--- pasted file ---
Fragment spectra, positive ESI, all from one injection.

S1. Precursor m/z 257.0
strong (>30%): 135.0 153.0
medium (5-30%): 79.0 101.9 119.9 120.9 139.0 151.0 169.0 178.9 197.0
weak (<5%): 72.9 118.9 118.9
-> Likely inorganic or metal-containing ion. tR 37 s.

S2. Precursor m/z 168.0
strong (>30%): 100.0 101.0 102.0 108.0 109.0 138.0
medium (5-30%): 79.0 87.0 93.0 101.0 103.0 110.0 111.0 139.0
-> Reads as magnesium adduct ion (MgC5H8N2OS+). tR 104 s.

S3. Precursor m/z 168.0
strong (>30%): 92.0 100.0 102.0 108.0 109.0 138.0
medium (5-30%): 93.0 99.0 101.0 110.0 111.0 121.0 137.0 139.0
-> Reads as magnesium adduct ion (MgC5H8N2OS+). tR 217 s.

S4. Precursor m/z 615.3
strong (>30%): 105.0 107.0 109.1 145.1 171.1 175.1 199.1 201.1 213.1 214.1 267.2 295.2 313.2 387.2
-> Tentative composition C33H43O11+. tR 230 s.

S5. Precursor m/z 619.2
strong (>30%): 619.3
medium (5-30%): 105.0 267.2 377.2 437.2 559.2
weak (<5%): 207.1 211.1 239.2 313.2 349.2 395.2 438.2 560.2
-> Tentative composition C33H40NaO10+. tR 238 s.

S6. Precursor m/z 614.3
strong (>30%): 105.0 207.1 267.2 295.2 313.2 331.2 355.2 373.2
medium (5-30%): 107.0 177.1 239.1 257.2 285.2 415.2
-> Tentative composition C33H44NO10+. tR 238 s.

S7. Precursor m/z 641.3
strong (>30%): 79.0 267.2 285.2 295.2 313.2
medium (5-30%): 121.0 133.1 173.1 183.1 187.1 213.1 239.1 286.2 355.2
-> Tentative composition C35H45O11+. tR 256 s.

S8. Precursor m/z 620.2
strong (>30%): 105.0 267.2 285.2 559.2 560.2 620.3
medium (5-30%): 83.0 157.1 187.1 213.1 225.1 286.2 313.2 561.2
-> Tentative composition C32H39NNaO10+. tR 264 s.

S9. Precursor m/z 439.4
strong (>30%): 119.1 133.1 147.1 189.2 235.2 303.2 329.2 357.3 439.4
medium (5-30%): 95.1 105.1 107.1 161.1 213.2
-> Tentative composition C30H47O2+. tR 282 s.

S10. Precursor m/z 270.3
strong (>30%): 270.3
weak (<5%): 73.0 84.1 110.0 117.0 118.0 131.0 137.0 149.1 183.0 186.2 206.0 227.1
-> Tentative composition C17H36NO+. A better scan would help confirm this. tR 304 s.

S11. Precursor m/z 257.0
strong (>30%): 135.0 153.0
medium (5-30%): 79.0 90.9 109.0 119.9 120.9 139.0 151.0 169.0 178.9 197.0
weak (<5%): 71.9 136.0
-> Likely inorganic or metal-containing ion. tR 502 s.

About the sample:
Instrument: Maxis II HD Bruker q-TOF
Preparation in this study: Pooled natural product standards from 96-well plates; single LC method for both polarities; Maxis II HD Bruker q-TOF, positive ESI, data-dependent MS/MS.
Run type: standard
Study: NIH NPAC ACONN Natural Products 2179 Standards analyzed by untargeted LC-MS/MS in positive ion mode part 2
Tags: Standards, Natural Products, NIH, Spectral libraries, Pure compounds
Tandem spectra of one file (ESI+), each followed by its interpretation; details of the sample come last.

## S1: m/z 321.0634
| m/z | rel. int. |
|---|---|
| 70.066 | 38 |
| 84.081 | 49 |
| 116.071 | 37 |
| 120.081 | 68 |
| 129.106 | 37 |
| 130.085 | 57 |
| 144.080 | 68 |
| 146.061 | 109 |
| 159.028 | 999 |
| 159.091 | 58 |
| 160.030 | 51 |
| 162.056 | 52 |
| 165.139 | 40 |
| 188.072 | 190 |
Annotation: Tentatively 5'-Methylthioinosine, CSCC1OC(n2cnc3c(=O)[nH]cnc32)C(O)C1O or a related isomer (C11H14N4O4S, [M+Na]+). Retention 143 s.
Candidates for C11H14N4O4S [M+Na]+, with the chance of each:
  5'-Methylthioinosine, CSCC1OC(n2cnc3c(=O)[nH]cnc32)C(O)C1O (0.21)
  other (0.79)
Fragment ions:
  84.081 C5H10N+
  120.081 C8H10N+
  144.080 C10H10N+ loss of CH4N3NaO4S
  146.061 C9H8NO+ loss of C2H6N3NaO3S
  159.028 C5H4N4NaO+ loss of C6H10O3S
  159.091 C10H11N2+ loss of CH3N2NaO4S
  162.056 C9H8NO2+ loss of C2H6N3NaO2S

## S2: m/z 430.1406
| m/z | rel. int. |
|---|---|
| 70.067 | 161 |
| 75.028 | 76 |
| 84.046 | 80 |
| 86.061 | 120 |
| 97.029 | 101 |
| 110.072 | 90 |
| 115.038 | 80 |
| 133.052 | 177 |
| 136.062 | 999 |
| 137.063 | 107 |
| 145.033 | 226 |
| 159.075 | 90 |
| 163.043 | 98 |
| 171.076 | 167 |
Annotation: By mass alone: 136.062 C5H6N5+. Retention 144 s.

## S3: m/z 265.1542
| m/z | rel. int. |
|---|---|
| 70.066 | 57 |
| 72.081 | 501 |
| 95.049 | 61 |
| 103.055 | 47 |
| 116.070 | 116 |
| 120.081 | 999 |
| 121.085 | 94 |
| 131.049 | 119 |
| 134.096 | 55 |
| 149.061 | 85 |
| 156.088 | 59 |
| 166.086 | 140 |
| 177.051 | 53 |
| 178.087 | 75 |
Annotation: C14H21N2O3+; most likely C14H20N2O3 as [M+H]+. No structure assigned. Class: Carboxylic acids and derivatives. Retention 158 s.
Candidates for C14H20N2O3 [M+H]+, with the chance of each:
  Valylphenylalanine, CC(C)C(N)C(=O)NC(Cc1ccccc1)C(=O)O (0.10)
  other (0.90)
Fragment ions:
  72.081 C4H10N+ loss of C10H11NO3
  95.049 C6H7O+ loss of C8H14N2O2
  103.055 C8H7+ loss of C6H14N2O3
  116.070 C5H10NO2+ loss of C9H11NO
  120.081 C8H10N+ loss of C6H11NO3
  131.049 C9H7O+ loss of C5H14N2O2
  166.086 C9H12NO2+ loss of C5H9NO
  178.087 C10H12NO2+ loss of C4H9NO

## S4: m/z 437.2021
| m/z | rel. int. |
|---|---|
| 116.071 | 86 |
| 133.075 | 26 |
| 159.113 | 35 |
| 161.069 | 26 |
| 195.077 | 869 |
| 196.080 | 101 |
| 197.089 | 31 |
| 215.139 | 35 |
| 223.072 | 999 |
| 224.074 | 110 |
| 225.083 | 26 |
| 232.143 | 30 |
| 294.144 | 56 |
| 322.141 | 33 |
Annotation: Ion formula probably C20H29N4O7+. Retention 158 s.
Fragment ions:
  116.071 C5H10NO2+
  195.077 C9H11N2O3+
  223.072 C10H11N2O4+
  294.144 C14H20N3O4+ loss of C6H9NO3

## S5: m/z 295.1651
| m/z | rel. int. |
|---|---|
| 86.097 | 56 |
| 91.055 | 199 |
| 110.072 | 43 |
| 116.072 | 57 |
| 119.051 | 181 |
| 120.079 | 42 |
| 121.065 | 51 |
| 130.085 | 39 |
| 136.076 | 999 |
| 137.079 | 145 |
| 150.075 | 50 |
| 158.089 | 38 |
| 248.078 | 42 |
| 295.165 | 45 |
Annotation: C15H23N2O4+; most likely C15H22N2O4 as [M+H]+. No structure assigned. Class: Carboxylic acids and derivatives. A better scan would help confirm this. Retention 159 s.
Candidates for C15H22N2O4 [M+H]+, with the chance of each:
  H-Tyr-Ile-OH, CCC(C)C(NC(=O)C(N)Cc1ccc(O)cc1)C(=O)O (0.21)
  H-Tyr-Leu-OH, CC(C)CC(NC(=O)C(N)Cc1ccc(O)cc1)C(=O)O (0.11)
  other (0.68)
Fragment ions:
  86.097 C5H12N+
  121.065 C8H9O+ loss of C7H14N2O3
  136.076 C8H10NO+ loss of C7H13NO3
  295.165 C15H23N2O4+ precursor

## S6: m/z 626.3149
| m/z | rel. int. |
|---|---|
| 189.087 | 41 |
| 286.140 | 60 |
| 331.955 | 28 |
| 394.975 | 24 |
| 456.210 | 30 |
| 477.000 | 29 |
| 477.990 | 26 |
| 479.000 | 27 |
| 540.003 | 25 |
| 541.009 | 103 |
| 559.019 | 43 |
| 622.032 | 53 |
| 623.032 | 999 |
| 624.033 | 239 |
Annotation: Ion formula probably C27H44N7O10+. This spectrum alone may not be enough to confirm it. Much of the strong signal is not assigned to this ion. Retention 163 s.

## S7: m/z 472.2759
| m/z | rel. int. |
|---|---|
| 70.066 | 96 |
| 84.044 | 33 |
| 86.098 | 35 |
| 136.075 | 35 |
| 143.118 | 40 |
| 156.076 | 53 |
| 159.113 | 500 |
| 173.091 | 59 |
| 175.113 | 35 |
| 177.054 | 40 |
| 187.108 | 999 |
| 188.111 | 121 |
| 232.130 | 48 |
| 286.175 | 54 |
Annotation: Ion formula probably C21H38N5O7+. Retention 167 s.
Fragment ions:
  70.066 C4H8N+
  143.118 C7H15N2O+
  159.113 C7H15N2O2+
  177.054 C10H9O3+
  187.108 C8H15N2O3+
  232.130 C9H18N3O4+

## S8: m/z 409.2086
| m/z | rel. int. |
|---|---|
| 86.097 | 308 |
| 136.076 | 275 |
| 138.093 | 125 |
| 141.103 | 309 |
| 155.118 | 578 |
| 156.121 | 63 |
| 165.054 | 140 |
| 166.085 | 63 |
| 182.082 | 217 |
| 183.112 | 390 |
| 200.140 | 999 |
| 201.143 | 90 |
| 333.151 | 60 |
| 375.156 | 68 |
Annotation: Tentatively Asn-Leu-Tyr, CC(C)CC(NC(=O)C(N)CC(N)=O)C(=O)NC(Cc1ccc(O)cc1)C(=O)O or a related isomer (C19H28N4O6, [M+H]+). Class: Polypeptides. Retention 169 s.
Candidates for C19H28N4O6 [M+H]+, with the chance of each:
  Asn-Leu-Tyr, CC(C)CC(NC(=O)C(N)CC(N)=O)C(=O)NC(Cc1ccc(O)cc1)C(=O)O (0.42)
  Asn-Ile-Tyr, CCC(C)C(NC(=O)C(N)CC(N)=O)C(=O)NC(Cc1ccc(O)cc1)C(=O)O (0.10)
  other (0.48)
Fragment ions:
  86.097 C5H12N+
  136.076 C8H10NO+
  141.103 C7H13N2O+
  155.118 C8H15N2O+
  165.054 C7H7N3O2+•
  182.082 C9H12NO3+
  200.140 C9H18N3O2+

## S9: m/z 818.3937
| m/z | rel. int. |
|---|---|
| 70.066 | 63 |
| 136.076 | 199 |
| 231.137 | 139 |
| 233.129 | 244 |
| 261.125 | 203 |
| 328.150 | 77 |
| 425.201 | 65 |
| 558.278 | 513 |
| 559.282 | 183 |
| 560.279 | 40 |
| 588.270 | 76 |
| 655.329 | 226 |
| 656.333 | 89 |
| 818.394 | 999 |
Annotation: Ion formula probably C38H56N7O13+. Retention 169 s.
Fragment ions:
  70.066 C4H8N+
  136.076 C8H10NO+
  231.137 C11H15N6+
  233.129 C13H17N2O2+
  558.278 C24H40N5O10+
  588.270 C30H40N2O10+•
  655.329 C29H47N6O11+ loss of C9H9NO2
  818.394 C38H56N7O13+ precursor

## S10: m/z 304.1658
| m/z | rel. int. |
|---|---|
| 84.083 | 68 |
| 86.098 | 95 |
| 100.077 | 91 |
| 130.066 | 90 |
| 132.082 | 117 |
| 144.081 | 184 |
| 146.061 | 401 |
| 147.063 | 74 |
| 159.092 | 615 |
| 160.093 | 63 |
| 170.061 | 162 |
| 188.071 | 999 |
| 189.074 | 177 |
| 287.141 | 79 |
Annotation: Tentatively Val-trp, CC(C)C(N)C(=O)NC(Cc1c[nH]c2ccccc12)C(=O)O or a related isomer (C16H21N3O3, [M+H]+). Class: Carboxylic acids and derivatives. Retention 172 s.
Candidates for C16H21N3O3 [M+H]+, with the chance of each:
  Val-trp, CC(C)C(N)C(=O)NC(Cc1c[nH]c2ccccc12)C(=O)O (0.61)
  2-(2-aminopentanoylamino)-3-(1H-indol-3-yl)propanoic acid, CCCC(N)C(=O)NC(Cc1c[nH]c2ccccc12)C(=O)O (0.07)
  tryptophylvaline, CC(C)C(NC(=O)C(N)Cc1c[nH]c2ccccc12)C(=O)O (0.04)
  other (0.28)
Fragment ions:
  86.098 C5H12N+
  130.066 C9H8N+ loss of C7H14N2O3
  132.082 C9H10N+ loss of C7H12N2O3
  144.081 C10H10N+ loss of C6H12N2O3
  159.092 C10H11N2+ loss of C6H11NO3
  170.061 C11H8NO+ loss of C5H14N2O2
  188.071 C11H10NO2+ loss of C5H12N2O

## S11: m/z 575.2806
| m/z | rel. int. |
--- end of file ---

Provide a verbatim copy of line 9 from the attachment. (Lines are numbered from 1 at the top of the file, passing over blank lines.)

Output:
medium (5-30%): 79.0 87.0 93.0 101.0 103.0 110.0 111.0 139.0